In the defined contribution industry, mutual fund companies and other plan providers have been struggling to keep participants as customers after their retirement. Providers of 401(k)s hold on to only 17 percent of assets when accounts roll over, according to Boston-based Cerulli Associates.

By contrast, the Teachers Insurance and Annuity Association (now part of TIAA-CREF) retains about 98 percent of assets when account holders retire, reports Keith Rauschenbach, a vice president for participant services. The fund traces its roots to 1918, when it was launched to provide annuities for college professors. Close to 20 percent of TIAA-CREF's $270 billion in assets under management , about $54 billion , is now held for retirees. "It will be a few years before the current 80-20 balance [between accumulation and payout assets] tips the other way," notes Rauschenbach.

Postretirement financial products have their own quirky rules. Since 1996, for example, TIAA-CREF has allowed participants to move their money among the variable annuity investment options and from a variable annuity to a fixed annuity product , but not vice versa. Still, only about 2 percent of the funds, retired participants have opted to shift to a fixed annuity.

In July Principal Financial Group will introduce a new product for this market , an investment vehicle that is essentially a wrinkle on an IRA. Principal,s "income IRA" will take the mutual fund investments of a 401(k) plan account and convert them gradually into an annuitylike vehicle where payouts are fixed and guaranteed. For example, in year two of the postretirement installment payments, a portion of the retirement assets , say, 10 percent , would be invested in a fixed-income vehicle. By year 15 , or sooner if the retiree chooses , all of the assets could be safely stowed away in fixed-income investments.

Danilson and his colleagues at Principal decline to specify the annual management fees, but IRAs are occasionally offered at no annual fee and generally are priced at 10 basis points a year. That compares with the average annual fee of 217 basis points for annuities sold by insurers, according to Morningstar. The income IRA also offers investors the assurance that their principal will be safeguarded while generating enough income to live on.

"This addresses actuarial risk without the perceived negatives of annuities , the high fees and the permanence," explains Jerome Golden, president and CEO of Golden Retirement Resources, a New York,based consulting firm that worked with Principal to develop the package.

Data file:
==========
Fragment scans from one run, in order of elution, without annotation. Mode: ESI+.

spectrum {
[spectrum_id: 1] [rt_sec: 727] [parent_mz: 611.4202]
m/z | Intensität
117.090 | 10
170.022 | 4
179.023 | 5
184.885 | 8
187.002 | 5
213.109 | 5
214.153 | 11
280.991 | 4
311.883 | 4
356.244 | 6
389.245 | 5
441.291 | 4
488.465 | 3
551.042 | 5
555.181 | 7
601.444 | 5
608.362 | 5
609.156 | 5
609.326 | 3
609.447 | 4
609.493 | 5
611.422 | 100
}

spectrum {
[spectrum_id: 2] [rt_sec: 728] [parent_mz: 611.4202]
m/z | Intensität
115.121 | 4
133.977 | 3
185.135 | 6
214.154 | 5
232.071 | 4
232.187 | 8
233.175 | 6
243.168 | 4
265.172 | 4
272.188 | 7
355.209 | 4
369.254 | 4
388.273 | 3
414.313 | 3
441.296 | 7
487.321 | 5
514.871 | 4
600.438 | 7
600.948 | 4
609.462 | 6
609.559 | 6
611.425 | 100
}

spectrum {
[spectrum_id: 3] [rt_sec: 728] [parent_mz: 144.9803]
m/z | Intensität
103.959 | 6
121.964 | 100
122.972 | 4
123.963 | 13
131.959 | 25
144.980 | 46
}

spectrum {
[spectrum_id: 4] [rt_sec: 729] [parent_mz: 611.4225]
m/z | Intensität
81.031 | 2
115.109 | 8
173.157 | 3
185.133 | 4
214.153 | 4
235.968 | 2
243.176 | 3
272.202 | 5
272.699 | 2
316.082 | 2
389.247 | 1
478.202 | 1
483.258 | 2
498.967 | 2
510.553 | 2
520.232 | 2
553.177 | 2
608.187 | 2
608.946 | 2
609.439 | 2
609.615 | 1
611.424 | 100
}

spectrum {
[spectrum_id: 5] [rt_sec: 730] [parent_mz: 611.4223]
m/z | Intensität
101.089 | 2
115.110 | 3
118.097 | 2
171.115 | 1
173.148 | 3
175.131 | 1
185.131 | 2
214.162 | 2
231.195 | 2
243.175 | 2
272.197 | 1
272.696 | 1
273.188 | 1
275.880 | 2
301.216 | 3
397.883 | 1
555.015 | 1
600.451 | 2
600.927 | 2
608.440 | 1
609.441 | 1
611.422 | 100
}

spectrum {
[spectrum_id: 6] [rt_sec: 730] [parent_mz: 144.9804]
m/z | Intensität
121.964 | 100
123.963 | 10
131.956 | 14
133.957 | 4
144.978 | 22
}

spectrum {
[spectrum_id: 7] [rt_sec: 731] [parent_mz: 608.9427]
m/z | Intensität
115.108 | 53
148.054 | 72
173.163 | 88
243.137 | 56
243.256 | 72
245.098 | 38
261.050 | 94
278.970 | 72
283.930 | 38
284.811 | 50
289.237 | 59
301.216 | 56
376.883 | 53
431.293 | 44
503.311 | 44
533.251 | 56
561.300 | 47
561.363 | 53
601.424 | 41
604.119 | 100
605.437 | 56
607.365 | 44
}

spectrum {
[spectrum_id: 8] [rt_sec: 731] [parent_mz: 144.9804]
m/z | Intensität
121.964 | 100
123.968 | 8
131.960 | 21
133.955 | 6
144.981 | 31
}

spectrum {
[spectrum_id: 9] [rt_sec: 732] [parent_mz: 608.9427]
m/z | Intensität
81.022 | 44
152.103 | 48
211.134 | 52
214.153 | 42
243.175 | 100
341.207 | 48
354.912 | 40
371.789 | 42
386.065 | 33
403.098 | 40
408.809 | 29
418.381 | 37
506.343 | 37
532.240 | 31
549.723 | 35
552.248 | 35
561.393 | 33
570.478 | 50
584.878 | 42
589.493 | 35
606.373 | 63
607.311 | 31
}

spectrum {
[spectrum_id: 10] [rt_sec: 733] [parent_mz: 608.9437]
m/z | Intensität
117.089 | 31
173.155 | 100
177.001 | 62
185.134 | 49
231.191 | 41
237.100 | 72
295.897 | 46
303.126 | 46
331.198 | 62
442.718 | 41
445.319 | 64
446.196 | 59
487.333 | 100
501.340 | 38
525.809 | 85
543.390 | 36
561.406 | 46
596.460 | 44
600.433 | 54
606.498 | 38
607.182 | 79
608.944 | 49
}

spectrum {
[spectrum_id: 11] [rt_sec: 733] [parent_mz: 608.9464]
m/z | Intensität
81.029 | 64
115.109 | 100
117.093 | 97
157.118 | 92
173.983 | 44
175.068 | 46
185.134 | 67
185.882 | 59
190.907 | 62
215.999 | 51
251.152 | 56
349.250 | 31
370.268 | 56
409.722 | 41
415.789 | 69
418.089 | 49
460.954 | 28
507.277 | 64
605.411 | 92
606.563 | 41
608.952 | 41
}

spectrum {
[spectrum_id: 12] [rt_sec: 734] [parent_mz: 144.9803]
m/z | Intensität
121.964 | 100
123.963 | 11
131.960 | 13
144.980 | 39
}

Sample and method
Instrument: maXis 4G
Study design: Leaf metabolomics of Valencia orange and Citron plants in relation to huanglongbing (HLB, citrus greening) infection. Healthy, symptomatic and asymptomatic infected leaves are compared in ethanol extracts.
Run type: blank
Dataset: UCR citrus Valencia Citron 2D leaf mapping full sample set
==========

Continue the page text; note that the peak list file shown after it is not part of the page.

In mid-February, in an effort to better serve the postretirement market, Vanguard Group added a fixed annuity to its product roster. Its variable annuity, introduced ten years ago, now holds $6 billion in assets (out of the firm's total $600 billion in assets under management). "There is value in annuitization, particularly for people who are worried about outliving their assets, but to date the costs of variable annuities have not outweighed expected longevity," says Robert Nestor, who heads Vanguard Annuity and Insurance Services. "A better choice is a tax-efficient mutual fund."

Vanguard's new fixed annuity is underwritten by Aegon Insurance Group with Vanguard as the investment manager and distributor. The contract fee paid to Aegon is just 27 basis points, while Vanguard is only collecting 10 basis points as the recordkeeper and administrator.

Indeed, Vanguard is addressing a problem with most annuity products: cost. Many insurers charge a standard annual management fee of 335 basis points. That comes after the up-front sales charge, which can be as high as 700 basis points. Compare that with the average cost of an actively managed equity fund, about 120 basis points, or an index fund, less than 60 basis points.

Annuity fees are well spent, industry lobbyists argue. The National Association for Variable Annuities recently hired PricewaterhouseCoopers to do an actuarial study of variable annuities. The study showed that the power of tax deferral on the income earned by the investments underlying the annuity outweighed the costs of variable annuities.

As annuities providers seek to bolster their share of the postretirement market, their rivals in the financial services industry will be fighting just as hard to hang on to their own turf. The stakes are big, and getting bigger.